What separated Byzantium from other nations of the early Middle Ages was its active involvement in manipulating internal events in other countries. Today we take for granted the existence of government agencies which gather and interpret intelligence, cultivate support in foreign circles and perhaps even instigate rebellion. To find such a sophisticated and centralised arrangement as early as the sixth century is truly remarkable.

To aid in dealing with other nations, the Byzantines established an organisation called the ‘Bureau of Barbarians’, which gathered information from every source imaginable (even priests) and kept files on who was influential, who was susceptible to bribery, what a nation’s historical roots were, what was likely to impress them, etc. In many cases, the information gathered by the Bureau was the first written record of these peoples, since barbarian tribes rarely had writing of their own. Armed with this knowledge, Byzantine emperors and diplomats had a complete understanding of the strengths of their allies and the weaknesses of their enemies.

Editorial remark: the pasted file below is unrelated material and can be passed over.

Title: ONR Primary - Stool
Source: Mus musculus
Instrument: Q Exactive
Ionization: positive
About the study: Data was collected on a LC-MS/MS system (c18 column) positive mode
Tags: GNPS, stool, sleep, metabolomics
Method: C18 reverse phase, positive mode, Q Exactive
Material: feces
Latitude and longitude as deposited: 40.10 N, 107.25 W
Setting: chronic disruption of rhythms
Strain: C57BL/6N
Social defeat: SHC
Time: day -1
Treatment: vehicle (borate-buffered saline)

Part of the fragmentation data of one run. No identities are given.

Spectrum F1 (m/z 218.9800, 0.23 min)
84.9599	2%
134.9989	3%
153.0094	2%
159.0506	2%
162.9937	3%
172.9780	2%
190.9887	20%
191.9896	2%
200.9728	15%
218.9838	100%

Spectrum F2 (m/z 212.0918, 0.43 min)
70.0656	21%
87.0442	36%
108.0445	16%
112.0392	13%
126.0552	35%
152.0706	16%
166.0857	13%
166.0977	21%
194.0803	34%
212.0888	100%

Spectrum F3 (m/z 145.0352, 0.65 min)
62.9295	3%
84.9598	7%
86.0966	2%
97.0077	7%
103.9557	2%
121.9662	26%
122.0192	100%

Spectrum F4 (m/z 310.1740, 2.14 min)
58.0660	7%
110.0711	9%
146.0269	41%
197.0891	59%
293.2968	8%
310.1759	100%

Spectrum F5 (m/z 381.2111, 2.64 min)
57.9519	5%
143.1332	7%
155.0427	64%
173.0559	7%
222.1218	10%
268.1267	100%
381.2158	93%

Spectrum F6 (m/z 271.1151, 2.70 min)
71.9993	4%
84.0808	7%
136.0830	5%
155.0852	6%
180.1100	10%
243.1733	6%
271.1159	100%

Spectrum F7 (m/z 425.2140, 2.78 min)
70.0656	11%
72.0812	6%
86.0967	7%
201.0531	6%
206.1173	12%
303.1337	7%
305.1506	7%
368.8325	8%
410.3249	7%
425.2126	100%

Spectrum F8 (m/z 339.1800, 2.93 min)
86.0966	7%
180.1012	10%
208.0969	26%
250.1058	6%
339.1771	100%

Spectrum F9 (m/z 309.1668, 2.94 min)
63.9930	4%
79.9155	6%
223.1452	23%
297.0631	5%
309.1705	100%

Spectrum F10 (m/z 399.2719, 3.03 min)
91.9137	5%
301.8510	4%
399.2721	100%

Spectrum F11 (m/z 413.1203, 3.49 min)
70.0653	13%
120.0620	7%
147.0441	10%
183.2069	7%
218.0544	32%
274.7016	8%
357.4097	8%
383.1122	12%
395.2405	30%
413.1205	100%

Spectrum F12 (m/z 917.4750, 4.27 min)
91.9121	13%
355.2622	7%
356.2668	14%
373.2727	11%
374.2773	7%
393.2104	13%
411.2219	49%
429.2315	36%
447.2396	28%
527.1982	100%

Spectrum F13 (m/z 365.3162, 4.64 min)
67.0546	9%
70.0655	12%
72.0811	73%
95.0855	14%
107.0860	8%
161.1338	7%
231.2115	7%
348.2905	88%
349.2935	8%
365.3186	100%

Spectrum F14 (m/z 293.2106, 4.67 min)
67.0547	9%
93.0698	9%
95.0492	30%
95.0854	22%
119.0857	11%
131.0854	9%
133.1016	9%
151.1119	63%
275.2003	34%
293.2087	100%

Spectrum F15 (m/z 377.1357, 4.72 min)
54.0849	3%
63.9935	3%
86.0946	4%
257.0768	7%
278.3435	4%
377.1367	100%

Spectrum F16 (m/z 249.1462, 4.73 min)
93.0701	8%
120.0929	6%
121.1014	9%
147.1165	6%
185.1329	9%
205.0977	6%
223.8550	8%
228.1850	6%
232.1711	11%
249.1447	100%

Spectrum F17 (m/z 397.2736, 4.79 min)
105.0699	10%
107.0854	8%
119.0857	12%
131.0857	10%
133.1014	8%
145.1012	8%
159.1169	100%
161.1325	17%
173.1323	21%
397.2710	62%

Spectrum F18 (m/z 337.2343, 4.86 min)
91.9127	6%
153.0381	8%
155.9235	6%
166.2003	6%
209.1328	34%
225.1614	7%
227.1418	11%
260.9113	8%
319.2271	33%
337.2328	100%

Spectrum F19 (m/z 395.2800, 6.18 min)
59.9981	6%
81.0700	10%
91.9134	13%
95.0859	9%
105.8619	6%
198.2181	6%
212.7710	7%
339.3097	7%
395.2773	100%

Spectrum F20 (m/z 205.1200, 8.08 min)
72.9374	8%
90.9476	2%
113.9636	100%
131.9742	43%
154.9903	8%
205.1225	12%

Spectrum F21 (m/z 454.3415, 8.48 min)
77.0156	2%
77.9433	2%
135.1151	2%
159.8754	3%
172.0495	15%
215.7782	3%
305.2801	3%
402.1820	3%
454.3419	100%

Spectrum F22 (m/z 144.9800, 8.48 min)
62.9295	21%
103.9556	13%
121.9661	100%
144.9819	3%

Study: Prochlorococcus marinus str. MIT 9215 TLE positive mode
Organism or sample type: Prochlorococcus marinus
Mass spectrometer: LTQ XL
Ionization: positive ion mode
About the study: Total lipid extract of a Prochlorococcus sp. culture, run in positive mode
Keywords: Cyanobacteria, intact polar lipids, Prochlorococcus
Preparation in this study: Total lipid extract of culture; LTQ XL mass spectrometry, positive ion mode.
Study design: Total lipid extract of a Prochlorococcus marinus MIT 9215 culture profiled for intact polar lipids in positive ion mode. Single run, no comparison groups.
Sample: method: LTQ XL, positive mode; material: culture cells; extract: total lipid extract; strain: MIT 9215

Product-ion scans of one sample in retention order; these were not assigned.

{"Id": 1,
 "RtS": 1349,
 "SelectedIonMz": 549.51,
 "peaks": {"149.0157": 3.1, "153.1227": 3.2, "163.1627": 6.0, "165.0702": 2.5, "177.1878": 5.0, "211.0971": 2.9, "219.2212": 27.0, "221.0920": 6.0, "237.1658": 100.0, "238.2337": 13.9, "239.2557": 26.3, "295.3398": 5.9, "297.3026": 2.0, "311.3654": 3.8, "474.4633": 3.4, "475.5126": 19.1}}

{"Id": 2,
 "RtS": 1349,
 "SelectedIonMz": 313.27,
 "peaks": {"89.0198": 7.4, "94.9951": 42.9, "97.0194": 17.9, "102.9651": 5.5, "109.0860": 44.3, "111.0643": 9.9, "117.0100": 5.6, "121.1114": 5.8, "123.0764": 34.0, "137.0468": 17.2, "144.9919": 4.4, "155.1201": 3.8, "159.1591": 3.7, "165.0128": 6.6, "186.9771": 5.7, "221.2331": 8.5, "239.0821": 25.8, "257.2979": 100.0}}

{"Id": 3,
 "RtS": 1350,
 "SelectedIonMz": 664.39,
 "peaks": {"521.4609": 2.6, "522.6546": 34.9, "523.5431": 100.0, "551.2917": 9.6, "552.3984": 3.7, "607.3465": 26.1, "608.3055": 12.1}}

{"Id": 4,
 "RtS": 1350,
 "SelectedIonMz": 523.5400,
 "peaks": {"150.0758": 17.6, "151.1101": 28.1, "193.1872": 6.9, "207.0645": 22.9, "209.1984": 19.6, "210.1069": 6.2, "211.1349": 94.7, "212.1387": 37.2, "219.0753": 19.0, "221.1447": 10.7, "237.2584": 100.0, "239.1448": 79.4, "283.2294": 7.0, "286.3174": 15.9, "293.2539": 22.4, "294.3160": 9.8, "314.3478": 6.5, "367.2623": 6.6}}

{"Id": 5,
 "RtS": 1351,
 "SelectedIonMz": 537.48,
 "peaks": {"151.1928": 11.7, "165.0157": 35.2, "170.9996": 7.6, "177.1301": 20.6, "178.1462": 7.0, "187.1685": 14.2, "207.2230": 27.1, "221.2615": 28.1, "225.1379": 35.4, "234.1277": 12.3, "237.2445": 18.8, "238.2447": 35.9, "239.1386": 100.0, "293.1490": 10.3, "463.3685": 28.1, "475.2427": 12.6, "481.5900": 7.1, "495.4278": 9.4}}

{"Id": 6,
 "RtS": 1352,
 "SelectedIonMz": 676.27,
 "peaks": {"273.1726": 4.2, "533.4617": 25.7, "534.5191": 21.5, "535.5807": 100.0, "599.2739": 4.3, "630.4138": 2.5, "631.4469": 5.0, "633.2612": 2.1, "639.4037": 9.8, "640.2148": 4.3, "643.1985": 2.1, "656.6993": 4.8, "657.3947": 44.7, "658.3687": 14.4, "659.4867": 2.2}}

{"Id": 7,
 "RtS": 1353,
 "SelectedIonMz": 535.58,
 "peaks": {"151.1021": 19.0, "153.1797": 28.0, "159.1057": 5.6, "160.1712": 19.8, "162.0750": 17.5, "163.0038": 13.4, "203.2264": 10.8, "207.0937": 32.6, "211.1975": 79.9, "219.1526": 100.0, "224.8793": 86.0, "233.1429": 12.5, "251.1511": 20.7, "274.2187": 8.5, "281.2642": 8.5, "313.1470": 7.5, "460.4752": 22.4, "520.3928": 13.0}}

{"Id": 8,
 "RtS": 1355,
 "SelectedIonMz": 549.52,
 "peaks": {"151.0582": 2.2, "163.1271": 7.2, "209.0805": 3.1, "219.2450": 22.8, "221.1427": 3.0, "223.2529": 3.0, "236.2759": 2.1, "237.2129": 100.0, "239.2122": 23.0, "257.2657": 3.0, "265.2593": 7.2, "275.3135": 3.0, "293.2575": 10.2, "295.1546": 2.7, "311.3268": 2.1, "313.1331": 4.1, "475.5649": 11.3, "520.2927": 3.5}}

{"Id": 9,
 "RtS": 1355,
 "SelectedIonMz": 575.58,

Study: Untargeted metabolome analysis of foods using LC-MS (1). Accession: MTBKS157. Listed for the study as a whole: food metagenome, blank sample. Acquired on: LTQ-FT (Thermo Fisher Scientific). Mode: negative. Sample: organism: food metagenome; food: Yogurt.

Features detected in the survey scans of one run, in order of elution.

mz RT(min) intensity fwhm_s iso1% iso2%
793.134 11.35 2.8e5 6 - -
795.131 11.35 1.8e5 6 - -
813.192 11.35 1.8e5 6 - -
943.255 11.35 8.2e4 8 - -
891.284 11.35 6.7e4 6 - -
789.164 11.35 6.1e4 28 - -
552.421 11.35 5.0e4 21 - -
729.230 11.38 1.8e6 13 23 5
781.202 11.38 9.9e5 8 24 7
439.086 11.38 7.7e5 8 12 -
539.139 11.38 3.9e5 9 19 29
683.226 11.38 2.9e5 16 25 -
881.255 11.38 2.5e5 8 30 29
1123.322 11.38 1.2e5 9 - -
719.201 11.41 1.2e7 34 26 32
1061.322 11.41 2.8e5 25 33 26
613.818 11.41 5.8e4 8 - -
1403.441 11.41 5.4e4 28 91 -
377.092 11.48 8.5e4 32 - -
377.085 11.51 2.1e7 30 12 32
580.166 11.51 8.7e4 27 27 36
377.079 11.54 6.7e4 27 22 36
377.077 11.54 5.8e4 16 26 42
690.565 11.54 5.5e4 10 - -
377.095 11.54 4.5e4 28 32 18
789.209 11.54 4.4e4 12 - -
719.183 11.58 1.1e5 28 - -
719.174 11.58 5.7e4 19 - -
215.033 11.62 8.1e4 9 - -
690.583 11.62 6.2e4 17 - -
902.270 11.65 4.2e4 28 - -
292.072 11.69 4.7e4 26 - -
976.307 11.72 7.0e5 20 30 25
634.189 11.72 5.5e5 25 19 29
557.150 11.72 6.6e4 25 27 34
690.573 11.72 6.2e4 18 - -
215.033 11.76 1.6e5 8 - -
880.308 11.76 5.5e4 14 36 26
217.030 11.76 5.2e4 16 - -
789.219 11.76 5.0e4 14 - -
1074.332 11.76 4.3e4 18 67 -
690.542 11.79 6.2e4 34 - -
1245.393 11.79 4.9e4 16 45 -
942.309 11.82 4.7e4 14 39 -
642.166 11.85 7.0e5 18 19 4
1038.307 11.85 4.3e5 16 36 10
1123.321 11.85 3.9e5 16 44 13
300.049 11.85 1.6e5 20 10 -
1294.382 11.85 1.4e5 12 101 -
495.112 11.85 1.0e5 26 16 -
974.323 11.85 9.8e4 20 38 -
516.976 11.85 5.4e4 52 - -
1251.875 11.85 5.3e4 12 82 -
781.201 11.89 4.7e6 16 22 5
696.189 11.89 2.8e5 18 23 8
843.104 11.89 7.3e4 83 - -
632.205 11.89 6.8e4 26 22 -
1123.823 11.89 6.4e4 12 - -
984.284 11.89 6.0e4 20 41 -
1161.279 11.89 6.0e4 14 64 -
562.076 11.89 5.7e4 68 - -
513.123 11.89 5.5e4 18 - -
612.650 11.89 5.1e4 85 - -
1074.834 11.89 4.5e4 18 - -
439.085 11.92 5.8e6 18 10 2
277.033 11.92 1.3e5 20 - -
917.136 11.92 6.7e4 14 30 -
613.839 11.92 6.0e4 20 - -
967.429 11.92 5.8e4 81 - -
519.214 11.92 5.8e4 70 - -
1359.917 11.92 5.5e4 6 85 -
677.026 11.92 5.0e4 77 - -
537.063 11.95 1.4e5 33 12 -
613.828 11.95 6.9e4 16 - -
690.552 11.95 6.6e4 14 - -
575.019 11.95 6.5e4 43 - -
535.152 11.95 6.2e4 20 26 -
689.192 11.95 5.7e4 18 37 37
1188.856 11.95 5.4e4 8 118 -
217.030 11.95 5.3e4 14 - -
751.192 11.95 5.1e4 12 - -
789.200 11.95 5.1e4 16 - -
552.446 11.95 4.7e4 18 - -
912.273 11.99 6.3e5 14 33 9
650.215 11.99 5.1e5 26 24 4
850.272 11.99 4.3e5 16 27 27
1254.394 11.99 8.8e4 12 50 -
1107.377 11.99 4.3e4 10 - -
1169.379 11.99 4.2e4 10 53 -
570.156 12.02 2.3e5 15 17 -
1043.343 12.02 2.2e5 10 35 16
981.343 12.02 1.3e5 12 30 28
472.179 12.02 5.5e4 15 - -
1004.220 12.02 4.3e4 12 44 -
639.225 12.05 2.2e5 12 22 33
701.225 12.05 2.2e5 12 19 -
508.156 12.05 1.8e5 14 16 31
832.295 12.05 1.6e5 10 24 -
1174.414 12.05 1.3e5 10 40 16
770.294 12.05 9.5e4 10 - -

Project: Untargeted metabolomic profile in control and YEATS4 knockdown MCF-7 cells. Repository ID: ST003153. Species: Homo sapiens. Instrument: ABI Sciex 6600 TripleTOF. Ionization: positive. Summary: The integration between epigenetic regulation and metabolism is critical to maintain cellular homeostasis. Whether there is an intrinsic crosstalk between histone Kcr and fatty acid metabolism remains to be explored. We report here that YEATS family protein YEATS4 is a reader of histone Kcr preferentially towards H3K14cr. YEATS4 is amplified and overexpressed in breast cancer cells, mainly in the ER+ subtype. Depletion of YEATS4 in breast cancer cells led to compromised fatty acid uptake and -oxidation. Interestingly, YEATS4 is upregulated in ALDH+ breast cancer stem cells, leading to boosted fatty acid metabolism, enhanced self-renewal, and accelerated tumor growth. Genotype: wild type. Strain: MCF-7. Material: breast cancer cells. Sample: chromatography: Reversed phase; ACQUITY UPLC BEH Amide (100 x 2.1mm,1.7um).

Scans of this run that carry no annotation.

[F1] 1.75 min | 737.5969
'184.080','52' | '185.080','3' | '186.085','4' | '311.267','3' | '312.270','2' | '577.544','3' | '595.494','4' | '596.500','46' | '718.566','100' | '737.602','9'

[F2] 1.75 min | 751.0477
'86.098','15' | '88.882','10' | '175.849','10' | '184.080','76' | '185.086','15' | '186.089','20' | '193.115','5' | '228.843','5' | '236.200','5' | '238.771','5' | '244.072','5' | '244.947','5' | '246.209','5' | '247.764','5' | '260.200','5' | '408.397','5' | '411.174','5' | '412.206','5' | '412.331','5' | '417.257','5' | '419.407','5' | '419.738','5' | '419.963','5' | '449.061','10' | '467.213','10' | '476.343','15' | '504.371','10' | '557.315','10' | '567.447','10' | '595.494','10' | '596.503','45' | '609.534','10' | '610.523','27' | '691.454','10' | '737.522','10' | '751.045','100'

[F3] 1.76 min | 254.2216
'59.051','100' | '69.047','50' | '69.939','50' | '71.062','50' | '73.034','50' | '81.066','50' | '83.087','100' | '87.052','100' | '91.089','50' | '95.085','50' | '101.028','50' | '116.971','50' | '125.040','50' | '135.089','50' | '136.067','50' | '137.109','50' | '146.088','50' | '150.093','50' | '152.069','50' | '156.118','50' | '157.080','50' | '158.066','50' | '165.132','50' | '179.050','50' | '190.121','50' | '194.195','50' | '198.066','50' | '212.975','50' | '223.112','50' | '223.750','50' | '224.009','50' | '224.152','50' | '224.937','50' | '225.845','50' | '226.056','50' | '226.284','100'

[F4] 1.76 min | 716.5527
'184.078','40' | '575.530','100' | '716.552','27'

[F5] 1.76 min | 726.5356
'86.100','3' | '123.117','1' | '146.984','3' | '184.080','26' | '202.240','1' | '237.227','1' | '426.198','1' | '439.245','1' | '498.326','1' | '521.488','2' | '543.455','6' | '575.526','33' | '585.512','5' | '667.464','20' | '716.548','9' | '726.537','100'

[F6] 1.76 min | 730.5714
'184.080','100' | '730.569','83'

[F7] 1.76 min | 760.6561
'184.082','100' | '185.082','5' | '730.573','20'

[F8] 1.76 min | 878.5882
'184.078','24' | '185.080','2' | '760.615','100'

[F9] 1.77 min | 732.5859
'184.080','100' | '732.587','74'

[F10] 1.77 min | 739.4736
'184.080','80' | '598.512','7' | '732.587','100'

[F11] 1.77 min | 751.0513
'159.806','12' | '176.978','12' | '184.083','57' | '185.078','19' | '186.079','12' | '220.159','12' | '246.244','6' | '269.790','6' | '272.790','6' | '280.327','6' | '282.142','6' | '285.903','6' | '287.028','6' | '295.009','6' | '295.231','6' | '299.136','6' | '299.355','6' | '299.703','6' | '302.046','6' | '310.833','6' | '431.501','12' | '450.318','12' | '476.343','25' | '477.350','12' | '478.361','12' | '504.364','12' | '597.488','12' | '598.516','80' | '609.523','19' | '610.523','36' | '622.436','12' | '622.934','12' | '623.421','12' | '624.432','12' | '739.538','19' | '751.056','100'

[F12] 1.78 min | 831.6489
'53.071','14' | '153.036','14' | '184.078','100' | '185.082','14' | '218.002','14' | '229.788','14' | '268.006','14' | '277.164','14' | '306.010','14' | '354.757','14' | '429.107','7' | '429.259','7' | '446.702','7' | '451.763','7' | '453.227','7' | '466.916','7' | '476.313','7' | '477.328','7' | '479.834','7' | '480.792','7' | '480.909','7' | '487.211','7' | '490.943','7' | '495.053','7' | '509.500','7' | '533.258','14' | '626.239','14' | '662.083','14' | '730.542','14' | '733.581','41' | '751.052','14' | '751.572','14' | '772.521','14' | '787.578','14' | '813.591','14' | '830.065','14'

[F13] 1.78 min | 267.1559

The Byzantines employed a number of tactics, both overt and covert, to achieve their aims through diplomatic means rather than through force of arms: the use of ceremony was one such tactic. Imagine yourself as the chief of a nomadic tribe whose home is the steppes of central Asia. You are visited by representatives of the Byzantine emperor who shower you with fabulous gifts and invite you to the imperial palace in Constantinople. Your entourage arrives in a city inhabited by almost half a million people – perhaps three times the size of your entire tribe. Its buildings are protected by huge walls, deep moats and well-armed soldiers. You see goods from all over the world in the bazaars. You view centuries-old cathedrals and are mystified by the Christian ritual.